WATERTOWN — The Armenian Museum of America unveiled a new exhibit on April 24 called “In the Shadow of Branches.”
The exhibit, in the Adele and Haig Der Manuelian galleries, presents the work of two women, a diplomat and an artist. The diplomat, Diana Agabeg Apcar (1859-1937) helped save the life of the artist, Berjouhi Kailian (1914-2014), when the latter was a child refugee from the Armenian Genocide. The aftereffects of genocide continued to reverberate in Kailian’s life and art for decades. The motto for the Armenian Museum exhibit is that “individuals who take a stand can impact history exponentially.”
Jennifer Liston Munson, executive director of the museum, provided a press briefing during the morning, while the exhibit opened that evening to the public. Michele Kolligian, president of the museum’s board, welcomed guests at the formal event and Munson spoke about the preparatory work for the exhibit. Questions were then taken from the audience.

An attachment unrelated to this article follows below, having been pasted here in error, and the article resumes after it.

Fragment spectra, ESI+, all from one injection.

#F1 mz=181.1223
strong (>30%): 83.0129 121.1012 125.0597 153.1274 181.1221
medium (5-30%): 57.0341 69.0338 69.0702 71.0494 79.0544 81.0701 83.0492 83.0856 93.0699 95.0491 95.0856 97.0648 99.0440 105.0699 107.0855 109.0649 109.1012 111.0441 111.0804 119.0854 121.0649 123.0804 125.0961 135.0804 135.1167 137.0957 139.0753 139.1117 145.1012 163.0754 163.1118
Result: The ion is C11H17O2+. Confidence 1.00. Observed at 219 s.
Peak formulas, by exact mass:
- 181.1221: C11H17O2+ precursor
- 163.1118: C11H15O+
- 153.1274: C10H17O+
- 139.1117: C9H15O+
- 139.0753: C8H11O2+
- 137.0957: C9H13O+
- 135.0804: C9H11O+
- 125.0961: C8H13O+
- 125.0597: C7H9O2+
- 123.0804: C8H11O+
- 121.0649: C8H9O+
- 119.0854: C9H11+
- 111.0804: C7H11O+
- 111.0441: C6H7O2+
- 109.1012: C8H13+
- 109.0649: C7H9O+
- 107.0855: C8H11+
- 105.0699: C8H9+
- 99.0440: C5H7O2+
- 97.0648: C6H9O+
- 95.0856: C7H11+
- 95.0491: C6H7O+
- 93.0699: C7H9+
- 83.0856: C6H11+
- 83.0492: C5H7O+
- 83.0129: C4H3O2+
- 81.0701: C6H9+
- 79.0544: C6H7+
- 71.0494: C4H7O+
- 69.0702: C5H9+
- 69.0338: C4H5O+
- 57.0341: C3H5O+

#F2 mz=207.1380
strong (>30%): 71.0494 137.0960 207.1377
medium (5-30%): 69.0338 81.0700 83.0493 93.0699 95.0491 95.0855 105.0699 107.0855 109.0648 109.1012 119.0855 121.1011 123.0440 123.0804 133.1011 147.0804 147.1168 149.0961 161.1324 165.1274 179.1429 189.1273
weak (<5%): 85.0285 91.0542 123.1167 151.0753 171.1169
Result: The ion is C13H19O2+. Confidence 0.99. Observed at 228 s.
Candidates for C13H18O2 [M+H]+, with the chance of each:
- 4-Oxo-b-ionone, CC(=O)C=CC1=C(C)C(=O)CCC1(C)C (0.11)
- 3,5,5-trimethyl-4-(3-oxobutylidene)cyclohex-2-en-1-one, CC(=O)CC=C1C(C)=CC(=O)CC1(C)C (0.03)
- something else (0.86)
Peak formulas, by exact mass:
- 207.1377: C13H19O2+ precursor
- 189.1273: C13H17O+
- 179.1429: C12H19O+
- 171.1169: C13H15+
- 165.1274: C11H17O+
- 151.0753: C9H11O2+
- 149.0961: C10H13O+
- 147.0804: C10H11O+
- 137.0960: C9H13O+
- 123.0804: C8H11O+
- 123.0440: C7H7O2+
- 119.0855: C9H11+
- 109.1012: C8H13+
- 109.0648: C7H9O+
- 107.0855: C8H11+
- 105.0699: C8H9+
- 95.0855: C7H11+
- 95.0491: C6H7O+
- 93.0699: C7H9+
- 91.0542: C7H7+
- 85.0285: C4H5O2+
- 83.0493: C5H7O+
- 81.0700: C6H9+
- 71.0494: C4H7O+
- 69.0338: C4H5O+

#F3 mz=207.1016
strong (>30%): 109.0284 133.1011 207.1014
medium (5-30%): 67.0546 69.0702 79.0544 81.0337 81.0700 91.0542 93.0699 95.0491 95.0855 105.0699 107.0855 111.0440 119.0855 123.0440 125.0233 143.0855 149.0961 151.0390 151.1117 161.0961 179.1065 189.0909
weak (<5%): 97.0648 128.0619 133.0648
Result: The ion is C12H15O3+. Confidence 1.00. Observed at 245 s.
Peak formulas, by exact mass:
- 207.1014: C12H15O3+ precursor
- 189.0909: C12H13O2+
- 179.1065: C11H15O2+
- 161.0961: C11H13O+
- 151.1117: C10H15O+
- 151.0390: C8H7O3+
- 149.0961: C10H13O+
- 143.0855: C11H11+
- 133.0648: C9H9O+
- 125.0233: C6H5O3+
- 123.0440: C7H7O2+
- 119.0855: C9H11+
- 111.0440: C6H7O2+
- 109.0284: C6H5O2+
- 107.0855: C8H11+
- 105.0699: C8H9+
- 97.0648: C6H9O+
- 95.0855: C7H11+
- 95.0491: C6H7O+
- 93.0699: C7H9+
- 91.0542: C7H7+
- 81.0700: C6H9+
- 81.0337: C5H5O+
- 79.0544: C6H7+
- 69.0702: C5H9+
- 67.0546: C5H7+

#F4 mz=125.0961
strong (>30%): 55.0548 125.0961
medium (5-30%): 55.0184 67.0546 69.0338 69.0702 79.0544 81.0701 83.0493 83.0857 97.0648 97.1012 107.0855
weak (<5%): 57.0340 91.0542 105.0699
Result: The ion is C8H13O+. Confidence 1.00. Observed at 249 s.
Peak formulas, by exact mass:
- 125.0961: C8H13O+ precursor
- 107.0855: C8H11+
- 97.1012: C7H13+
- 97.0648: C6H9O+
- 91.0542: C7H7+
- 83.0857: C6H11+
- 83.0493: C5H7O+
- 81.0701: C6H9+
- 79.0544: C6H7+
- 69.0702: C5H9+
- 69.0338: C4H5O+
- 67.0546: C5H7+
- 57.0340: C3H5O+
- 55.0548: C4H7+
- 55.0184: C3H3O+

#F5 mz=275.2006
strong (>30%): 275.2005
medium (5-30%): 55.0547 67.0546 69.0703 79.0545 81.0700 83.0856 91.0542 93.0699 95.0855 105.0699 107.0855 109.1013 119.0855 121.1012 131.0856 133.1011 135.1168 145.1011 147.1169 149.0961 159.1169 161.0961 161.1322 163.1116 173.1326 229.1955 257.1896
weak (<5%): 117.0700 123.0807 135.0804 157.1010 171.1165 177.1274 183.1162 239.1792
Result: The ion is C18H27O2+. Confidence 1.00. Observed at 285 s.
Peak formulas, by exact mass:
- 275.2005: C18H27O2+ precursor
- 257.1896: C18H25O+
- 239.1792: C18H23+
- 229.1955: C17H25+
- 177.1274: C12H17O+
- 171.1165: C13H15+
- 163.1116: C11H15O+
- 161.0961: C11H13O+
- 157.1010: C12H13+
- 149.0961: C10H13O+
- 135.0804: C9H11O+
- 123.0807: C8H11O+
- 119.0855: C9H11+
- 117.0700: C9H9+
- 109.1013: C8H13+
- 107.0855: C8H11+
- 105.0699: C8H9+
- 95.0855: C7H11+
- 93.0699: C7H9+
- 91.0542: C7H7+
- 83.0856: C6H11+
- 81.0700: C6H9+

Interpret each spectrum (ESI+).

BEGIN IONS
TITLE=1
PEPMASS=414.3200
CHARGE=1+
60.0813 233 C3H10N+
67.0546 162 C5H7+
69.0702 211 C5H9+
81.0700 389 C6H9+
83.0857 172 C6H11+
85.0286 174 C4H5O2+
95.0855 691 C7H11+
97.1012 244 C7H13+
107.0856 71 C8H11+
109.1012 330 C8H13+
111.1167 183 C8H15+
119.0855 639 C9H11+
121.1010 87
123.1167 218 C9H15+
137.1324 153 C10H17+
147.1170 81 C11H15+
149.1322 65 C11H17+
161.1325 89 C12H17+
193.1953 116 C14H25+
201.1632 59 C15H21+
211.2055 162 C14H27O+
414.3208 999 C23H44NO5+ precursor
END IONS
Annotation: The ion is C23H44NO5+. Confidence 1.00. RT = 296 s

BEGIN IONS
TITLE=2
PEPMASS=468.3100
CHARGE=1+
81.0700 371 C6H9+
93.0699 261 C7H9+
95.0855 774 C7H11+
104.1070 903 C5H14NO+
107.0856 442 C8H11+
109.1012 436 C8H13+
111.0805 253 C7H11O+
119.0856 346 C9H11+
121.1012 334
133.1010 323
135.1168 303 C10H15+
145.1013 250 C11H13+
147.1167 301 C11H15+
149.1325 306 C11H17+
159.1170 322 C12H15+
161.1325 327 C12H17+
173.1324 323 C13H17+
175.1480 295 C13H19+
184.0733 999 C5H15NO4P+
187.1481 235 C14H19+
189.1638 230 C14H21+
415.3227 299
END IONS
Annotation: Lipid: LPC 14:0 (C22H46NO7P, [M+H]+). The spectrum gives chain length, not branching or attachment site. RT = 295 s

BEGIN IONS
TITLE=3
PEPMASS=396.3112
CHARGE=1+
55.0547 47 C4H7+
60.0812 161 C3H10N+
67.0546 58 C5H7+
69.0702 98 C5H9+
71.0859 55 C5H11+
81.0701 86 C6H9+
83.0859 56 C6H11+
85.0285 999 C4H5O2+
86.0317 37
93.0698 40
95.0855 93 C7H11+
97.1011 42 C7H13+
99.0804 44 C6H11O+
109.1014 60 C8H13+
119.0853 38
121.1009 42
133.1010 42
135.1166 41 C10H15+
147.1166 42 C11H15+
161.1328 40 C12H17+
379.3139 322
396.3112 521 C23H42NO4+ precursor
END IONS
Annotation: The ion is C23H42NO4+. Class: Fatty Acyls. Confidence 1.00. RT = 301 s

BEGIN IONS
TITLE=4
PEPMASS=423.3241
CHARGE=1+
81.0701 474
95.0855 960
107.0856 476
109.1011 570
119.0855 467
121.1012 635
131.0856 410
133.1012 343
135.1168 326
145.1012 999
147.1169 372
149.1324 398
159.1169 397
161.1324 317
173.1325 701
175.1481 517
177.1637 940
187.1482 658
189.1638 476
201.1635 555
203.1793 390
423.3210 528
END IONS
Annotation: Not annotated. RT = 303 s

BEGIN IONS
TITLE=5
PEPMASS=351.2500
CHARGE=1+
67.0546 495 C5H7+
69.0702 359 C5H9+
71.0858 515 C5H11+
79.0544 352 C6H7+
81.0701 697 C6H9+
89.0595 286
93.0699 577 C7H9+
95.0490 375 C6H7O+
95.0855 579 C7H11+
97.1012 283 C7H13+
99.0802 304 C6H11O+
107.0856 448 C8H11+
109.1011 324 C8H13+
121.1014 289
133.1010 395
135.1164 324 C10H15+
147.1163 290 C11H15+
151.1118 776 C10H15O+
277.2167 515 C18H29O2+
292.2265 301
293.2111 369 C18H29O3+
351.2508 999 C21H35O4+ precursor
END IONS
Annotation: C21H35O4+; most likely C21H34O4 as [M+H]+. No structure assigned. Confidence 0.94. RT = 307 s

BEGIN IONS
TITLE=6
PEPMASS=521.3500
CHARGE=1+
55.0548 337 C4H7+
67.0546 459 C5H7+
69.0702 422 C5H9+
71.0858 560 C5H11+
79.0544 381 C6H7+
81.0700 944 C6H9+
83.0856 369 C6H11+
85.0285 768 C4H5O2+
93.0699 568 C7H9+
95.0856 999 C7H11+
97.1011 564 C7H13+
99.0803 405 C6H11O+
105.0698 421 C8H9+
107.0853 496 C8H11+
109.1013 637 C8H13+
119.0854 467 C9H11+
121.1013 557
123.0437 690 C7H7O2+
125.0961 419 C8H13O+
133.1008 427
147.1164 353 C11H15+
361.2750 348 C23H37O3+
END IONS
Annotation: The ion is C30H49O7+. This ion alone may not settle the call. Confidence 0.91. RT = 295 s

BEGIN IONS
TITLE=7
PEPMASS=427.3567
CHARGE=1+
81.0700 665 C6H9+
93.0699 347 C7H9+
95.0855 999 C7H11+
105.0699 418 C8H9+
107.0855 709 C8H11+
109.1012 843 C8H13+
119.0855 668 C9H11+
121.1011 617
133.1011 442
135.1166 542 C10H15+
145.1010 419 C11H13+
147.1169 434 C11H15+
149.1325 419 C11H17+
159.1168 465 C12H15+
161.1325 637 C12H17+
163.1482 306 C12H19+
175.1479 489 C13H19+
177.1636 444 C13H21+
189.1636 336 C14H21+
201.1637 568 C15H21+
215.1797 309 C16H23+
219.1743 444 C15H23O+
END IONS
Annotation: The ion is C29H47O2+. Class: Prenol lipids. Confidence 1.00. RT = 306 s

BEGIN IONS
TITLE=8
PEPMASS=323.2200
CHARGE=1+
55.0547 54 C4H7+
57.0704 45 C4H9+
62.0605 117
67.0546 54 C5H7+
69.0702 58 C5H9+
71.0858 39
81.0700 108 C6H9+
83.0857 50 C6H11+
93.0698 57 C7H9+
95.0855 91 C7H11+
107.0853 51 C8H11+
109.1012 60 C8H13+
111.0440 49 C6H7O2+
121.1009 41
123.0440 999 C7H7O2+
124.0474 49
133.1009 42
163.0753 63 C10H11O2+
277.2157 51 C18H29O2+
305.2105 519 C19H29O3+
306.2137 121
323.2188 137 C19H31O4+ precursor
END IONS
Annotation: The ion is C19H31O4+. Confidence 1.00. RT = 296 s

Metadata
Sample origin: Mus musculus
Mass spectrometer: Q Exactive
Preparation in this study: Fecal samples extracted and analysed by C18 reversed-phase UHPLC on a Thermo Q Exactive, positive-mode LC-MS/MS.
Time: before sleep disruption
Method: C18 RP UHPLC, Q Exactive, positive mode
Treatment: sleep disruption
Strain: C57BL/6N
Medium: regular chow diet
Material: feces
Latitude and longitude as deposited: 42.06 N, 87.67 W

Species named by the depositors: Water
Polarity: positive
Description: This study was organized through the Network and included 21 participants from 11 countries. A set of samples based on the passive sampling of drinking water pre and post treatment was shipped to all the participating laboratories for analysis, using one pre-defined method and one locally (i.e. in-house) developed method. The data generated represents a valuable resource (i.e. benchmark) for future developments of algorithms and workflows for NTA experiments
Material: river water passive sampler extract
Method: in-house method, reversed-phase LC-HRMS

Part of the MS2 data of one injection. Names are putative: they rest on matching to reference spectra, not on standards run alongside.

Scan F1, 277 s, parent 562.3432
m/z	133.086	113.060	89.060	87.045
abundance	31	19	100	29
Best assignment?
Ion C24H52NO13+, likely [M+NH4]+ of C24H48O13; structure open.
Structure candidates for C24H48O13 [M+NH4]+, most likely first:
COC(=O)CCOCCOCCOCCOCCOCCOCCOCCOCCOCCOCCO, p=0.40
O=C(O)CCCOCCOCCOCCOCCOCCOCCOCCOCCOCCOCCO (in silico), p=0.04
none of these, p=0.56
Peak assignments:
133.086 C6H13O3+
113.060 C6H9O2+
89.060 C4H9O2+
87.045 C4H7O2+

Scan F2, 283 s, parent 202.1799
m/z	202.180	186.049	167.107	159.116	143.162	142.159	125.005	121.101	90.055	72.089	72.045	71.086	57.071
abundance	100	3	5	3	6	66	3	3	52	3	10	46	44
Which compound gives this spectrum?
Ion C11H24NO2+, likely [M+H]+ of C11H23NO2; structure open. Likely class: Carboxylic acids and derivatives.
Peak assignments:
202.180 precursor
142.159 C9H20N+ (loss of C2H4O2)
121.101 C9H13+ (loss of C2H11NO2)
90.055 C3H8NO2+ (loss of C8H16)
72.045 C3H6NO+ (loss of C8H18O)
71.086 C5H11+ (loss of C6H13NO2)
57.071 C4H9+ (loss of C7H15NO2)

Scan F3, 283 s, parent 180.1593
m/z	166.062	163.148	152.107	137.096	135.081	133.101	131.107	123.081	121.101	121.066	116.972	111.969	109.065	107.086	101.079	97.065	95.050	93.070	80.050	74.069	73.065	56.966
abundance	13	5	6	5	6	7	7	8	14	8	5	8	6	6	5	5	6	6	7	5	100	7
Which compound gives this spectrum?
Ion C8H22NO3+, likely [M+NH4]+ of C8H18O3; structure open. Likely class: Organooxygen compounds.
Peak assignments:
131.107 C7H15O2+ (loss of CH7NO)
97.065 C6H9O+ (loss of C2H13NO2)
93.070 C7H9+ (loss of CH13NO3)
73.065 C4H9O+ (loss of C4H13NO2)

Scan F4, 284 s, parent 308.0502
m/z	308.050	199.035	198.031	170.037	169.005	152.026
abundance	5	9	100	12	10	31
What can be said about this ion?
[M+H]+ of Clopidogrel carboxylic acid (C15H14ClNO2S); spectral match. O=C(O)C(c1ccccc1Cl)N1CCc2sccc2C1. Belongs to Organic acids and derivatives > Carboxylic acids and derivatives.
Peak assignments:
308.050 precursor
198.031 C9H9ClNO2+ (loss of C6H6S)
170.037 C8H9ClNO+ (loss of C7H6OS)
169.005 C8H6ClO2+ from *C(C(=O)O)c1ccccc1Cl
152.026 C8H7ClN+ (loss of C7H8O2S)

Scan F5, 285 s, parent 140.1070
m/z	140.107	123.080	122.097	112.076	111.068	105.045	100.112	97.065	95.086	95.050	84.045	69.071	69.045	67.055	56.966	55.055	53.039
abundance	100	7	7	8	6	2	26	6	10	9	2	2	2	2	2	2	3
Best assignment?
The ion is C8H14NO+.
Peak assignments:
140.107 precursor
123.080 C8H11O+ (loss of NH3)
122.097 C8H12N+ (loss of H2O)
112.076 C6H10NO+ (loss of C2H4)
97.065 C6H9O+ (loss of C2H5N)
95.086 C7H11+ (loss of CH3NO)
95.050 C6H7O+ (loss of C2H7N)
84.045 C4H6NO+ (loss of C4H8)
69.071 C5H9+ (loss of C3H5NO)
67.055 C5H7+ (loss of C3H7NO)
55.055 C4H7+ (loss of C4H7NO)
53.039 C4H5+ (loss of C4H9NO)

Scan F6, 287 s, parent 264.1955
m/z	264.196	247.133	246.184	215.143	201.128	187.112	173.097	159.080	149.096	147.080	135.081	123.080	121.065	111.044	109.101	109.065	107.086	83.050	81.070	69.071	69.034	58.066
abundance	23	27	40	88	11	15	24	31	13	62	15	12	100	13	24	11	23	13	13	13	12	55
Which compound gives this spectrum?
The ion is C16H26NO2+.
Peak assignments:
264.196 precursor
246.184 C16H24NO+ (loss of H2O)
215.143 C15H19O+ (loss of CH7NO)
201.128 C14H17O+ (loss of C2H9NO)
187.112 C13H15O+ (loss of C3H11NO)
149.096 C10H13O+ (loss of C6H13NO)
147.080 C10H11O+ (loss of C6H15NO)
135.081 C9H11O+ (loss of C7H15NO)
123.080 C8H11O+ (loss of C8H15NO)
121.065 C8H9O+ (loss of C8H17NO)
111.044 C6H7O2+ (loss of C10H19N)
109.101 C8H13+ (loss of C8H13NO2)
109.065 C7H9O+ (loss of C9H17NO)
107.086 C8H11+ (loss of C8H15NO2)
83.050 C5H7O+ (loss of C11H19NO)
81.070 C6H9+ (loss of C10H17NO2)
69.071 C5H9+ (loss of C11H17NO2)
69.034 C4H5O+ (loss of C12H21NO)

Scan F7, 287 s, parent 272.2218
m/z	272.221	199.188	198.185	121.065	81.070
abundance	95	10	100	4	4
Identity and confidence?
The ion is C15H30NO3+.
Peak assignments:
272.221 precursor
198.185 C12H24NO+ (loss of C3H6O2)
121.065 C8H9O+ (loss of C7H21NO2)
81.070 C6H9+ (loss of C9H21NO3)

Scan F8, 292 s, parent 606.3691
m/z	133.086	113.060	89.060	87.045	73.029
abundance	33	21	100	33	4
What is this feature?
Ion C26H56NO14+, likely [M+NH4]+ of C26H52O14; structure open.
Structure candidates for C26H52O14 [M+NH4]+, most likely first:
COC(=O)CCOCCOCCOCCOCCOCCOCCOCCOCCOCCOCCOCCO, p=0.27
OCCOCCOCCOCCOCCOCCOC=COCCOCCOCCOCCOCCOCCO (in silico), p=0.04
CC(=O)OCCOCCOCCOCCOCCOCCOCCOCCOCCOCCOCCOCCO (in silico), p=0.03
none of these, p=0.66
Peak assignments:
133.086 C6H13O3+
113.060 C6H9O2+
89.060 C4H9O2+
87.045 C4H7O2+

Visitors to the newly refurbished and bright third floor galleries of the museum first encounter a display on Apcar, including juxtaposed timelines of events in her life, Kailian’s life, and major international turning points. A projection on a pedestal of the trailer of “The Stateless Diplomat: Diana Apcar’s Heroic Life,” a film being prepared by Apcar’s great-granddaughter Mimi Malayan, makes scenes from Apcar’s life come alive (see it at https://dianaapcar.org/).
Apcar, born in Rangoon, Burma, grew up in Calcutta, India and moved to Yokohama, Japan in 1891 with her husband, who died unexpectedly in 1906, leaving her to run the family trading and shipping business. The museum exhibit showcases a number of her personal effects on loan from the Armenian Cultural Foundation (ACF) in Arlington, Mass., including her watch, fountain pen, cup, card box, letter box, makeup box, and bud vases, as well as a kimono and dress. Her modest Edwardian-style dress and a kimono strikingly point to two of the cultures Apcar managed to bridge.
Several of her official documents on loan from ACF are framed. They include the July 22, 1920 letter from Foreign Minister Hamazasp Ohanjanian appointing Apcar honorary consul, her diplomatic credentials, diplomatic passport, her draft letter to a Japanese governor, and a copy of her baptismal certificate. There are also some photographs of Apcar and her family loaned by Project Save Armenian Photograph Archives for this exhibit.